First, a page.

The final year of studying anything can be strange. You are simultaneously savouring the present moment, aware that it won’t be your reality for much longer, and making plans for a future you hope is on the horizon. The final year of a fashion degree is no different, but notorious for being especially stressful – hallmarked by all-nighters, slippers in the studio and lots (and lots) of crying. Add a global pandemic to the mix and you have locked the lid on a pressure cooker.
We were still ferreting away behind university walls while the news was full of headlines such as, “UK government told ‘Change course or a quarter of a million people will die’.” A week later, we were clearing lockers and gathering as much equipment as we could. When my studio became my old whitewashed bedroom in my family’s modest semi-detached, it became clear what a great leveller university is. People I know were initially without wifi, or had to leave everything behind before travelling home overseas.
For a couple of weeks, I was incapable of producing work. Stagnant, I focused on processing the frustration, shock and overarching dysphoria. Some mornings I have woken up, reached for my notebook and written blissfully about the light leaking through the blind, painting my skin silver. Some mornings, I have drunk enough coffee to set me writing frantically about how much dead skin there must be inside mattresses, unearthing childhood memories from my dust-ridden cognitive filing cabinets. Other mornings have been nothing but screen time and How To videos, with Google’s auto-fill suggestions particularly reflective of the current climate. (Top searches at the time of writing include how to make bread/a face mask/use Zoom.)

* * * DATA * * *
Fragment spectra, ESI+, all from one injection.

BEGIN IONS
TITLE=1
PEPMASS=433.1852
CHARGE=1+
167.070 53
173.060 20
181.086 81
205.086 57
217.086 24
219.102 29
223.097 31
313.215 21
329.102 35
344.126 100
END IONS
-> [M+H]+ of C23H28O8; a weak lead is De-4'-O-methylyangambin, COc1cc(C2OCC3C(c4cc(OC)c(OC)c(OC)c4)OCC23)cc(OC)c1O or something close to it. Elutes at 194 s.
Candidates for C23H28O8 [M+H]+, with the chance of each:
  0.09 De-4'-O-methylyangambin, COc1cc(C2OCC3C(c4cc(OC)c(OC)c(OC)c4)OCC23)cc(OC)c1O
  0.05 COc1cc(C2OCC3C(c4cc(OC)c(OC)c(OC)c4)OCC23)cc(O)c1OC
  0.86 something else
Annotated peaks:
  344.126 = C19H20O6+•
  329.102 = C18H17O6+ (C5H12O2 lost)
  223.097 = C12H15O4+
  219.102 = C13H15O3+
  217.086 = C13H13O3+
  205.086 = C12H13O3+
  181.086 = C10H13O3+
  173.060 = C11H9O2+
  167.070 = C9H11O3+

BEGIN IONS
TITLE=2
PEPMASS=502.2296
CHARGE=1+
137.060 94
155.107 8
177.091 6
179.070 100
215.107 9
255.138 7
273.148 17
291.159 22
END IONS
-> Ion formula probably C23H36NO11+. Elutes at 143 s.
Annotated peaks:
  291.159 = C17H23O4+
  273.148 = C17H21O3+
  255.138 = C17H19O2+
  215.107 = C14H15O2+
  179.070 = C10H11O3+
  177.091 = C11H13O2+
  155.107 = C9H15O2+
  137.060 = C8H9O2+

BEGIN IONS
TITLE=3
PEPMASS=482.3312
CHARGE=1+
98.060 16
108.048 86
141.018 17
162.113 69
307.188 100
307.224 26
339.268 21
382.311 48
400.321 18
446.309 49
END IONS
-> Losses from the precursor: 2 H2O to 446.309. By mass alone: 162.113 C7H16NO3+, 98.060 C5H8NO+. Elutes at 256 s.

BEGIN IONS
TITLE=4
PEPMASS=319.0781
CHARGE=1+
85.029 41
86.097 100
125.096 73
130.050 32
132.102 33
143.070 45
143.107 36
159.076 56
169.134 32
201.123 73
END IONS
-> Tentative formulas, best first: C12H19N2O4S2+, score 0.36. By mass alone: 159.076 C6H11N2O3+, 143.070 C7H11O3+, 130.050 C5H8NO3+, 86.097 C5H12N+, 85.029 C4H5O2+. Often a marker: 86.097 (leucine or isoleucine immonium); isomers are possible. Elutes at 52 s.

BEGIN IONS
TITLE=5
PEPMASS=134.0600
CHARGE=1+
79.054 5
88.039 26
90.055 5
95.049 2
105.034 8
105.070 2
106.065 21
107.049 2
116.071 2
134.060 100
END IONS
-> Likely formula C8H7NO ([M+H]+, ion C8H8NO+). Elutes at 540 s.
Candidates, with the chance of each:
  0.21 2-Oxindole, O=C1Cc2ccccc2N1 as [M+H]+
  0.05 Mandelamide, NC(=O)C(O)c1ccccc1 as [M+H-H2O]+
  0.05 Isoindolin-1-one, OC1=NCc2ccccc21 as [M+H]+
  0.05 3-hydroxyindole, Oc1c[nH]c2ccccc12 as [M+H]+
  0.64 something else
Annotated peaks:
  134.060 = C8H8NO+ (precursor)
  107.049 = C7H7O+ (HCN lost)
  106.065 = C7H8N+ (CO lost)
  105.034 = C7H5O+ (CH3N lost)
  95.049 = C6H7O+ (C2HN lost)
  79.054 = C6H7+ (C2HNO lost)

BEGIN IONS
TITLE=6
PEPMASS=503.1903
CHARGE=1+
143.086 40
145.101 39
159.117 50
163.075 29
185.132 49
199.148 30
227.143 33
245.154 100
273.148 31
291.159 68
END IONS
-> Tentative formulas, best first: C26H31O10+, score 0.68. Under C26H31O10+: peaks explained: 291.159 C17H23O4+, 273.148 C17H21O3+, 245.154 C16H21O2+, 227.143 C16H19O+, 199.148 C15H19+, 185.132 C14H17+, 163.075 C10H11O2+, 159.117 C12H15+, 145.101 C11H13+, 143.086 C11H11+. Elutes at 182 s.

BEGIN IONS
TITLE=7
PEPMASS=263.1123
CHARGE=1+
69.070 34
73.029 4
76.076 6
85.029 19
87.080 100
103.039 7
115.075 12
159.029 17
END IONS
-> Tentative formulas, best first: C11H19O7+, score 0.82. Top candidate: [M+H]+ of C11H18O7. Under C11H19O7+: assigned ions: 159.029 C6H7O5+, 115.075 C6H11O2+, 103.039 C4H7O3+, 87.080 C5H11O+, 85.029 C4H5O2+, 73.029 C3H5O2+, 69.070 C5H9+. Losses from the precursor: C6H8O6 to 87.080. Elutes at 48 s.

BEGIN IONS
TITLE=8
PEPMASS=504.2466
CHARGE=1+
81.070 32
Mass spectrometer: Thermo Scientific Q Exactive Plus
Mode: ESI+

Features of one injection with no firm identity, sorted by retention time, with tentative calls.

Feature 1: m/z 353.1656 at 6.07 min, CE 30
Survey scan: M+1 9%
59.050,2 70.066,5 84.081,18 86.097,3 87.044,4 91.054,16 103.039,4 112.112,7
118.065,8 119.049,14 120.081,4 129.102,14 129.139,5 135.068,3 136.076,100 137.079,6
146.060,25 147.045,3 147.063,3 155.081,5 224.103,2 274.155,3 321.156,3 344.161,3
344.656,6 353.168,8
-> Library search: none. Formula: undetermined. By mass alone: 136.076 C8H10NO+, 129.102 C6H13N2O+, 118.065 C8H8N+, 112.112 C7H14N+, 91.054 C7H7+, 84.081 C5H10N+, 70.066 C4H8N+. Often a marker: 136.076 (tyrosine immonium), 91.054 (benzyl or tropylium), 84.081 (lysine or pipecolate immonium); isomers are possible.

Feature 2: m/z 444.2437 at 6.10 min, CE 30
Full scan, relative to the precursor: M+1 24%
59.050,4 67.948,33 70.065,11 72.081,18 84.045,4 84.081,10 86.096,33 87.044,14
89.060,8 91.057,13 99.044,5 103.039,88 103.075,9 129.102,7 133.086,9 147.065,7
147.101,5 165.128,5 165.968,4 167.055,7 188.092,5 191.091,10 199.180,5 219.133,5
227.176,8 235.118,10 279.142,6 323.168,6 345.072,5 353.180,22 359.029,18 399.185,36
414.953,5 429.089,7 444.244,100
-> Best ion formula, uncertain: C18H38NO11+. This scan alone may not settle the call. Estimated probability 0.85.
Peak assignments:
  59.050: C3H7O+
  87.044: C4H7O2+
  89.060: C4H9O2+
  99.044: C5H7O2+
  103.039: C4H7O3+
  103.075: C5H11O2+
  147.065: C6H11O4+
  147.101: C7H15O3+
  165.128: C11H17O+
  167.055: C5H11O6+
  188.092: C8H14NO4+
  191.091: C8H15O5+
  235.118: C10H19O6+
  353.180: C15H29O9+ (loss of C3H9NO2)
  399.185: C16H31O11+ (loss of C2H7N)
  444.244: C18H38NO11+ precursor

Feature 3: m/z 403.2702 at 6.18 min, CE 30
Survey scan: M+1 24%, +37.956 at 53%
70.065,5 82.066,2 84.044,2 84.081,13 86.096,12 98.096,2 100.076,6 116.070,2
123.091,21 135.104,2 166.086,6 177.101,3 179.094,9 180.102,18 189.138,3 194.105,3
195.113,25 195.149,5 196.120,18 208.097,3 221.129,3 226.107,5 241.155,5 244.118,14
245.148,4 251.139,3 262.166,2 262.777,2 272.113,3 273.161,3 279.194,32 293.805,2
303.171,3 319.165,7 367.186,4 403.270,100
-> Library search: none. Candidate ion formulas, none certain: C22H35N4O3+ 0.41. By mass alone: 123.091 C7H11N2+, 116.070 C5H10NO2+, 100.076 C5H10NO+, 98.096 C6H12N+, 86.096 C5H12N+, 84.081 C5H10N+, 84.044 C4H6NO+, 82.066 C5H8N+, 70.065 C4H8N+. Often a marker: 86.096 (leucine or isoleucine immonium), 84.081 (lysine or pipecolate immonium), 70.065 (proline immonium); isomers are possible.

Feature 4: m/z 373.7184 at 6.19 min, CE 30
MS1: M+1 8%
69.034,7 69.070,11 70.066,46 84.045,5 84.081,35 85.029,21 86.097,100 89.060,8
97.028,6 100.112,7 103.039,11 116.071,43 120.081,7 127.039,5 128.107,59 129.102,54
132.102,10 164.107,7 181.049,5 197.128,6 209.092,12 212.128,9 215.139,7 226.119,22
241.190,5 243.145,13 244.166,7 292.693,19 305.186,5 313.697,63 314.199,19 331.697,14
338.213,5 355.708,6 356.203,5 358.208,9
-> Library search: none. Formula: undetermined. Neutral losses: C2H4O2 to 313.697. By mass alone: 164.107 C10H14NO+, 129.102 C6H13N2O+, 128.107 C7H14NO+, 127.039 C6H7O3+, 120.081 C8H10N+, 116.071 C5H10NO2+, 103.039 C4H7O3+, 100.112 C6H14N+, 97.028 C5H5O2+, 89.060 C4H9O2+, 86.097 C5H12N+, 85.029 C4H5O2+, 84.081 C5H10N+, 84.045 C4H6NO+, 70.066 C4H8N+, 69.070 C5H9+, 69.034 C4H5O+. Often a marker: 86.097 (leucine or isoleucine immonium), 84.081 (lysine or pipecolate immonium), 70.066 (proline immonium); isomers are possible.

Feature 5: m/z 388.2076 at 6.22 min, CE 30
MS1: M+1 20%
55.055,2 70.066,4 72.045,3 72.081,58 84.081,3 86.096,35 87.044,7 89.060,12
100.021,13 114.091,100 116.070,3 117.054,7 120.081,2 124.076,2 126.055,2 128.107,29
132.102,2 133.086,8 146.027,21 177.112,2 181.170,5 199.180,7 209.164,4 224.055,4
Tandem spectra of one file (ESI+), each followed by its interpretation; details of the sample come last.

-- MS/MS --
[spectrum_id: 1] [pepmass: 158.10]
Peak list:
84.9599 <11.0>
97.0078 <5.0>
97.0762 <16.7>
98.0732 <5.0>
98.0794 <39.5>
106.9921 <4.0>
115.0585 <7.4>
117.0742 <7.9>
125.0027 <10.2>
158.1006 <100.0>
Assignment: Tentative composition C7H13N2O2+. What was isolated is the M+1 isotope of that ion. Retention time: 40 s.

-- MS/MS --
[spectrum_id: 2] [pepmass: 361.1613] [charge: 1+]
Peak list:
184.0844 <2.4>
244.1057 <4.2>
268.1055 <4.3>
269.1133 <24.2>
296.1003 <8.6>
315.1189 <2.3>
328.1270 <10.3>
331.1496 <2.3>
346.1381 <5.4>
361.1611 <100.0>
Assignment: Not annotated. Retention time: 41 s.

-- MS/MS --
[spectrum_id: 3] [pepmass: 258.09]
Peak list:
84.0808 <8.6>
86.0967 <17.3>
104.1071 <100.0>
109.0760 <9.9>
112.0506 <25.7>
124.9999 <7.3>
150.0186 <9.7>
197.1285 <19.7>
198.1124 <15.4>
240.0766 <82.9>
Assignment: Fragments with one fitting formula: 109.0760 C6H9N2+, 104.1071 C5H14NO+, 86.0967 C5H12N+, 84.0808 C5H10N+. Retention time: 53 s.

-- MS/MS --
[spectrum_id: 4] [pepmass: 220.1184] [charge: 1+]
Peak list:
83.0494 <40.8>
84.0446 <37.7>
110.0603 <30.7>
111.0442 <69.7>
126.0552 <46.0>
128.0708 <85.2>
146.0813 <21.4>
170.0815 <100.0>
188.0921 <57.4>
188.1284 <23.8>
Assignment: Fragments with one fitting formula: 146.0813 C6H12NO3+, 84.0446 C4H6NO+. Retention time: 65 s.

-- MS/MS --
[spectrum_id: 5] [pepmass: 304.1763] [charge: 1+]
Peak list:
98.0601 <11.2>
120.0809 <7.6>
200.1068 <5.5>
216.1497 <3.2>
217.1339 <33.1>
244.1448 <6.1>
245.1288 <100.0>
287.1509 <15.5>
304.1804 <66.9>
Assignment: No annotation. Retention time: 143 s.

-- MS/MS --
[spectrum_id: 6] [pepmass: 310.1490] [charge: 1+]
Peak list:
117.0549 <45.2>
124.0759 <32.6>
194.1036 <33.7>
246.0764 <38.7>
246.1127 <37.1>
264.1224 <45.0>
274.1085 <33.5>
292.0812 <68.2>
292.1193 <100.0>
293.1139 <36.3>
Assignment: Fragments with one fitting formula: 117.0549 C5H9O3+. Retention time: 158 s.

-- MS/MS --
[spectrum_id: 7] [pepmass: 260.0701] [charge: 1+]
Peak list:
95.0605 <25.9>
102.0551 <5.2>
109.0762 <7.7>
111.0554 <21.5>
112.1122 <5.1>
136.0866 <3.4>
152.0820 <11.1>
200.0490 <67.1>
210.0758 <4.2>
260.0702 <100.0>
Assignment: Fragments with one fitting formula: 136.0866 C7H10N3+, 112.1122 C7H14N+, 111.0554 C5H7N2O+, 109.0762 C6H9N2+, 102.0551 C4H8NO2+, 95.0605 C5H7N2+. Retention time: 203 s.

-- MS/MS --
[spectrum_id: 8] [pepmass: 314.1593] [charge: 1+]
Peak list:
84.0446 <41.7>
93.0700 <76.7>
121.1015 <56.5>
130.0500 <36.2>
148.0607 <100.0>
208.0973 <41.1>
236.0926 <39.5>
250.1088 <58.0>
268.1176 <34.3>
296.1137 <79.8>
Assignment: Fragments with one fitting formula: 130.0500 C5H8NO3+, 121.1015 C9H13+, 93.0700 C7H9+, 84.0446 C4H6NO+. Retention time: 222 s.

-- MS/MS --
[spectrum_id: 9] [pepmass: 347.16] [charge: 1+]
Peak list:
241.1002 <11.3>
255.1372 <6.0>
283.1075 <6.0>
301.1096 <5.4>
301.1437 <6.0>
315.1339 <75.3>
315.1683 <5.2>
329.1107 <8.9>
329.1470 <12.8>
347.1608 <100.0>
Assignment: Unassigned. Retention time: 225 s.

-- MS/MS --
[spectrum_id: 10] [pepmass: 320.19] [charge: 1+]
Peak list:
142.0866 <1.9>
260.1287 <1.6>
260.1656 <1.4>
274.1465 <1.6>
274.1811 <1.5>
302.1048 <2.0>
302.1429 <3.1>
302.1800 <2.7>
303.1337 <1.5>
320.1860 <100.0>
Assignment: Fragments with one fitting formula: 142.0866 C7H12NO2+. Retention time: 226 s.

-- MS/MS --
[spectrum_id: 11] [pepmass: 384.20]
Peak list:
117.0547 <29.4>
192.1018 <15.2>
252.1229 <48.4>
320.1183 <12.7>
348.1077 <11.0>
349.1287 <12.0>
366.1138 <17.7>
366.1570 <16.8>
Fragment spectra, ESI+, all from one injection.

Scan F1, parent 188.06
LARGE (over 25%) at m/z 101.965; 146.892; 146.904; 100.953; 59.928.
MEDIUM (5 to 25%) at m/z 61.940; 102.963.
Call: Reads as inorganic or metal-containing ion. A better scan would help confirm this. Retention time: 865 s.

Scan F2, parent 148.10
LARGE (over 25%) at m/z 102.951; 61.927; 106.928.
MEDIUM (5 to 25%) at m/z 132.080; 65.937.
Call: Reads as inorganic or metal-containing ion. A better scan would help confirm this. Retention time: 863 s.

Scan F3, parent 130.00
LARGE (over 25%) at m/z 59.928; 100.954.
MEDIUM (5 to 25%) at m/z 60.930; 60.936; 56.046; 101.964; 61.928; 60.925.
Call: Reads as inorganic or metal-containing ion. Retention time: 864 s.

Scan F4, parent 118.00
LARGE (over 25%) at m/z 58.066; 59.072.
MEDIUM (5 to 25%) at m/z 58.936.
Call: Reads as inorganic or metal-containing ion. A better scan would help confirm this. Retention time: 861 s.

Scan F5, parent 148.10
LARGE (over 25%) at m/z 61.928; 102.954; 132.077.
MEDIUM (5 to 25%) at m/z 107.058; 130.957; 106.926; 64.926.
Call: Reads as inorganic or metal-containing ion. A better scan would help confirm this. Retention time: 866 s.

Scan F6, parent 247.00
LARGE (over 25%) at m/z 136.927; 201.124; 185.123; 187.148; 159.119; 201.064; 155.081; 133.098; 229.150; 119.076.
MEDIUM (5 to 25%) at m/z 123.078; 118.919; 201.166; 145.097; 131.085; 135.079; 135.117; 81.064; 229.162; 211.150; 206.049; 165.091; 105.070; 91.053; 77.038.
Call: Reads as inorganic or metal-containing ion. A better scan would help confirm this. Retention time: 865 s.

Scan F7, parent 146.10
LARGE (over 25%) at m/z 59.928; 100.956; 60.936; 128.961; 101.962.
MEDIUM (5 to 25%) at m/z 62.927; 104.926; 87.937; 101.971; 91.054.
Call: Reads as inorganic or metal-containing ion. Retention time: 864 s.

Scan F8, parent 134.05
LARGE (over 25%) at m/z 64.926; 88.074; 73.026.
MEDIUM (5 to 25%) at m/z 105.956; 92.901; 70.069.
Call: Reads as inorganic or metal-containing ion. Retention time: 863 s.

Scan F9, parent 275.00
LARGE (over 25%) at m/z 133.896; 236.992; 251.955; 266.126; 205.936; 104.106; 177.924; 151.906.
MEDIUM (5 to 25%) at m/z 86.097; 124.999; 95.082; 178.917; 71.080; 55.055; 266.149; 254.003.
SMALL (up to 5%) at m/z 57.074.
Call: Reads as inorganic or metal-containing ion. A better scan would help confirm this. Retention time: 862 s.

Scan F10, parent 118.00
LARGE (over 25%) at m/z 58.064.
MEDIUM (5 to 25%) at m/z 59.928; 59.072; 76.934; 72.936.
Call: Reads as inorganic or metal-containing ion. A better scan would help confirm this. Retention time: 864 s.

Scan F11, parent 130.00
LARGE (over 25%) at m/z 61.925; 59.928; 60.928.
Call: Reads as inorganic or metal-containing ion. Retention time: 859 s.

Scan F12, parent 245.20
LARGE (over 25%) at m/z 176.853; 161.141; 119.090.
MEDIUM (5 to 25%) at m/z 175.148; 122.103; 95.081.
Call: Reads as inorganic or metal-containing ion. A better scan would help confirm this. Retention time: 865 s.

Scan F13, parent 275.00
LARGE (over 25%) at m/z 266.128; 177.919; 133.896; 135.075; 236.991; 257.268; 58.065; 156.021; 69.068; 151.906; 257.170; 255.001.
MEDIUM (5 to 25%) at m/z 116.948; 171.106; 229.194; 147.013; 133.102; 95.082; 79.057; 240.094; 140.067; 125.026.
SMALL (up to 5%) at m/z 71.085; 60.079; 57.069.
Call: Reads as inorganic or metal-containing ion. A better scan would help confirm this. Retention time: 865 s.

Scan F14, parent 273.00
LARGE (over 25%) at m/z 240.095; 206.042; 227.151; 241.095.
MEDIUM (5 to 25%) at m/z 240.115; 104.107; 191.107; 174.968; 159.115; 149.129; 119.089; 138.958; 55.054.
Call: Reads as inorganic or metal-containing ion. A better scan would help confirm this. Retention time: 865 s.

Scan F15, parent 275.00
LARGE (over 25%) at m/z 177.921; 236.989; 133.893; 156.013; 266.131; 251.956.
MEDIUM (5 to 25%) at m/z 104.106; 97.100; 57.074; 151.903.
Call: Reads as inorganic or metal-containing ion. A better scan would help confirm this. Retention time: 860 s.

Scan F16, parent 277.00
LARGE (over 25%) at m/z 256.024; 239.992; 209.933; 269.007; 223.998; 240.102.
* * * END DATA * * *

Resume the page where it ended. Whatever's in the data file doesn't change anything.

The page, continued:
But my new reality is starting to take shape. Without access to models, my work is filled with an abundance of self-portraits (an uncomfortable irony for someone who avoids having her photograph taken). A highlight of last week was discovering that the neighbours had spotted my naked photoshoot in the garden; I’ve since managed to evade eye contact. Failing that, I’ve started to adorn my parents with household objects, sticking them outside and willing them to say cheese. I’m making do, as we all are, but pine for my uni studio; it was always either stiflingly hot and smelling of lunch, or leave-your-coat-on cold, but I took that darling room for granted.
As someone whose recent work involves styling with unconventional objects, the pandemic has thrown up unlikely sources of inspiration: face masks fashioned from G-strings, sanitary pads and lettuce leaves. Innovation has helped me find humour amid the crisis. Seeing my mum leave for work in a hospital every day, knowing she’s putting herself at risk, and then, would you believe, coming home and modelling for me has been astonishing. It makes what I do seem much less important, in the face of her acts of selflessness.
On good days, I’ve found solace in the continuing creative process. On bad days, I can’t see past my crippling student debt and the opportunities we, the class of Covid-19, will miss out on. Is my childhood bedroom and everything in it my only tangible asset? But perspective is paramount. Besides, I’ve heard that pressure cookers get great results.
Daisie Jacobs is studying fashion at Leeds Arts University.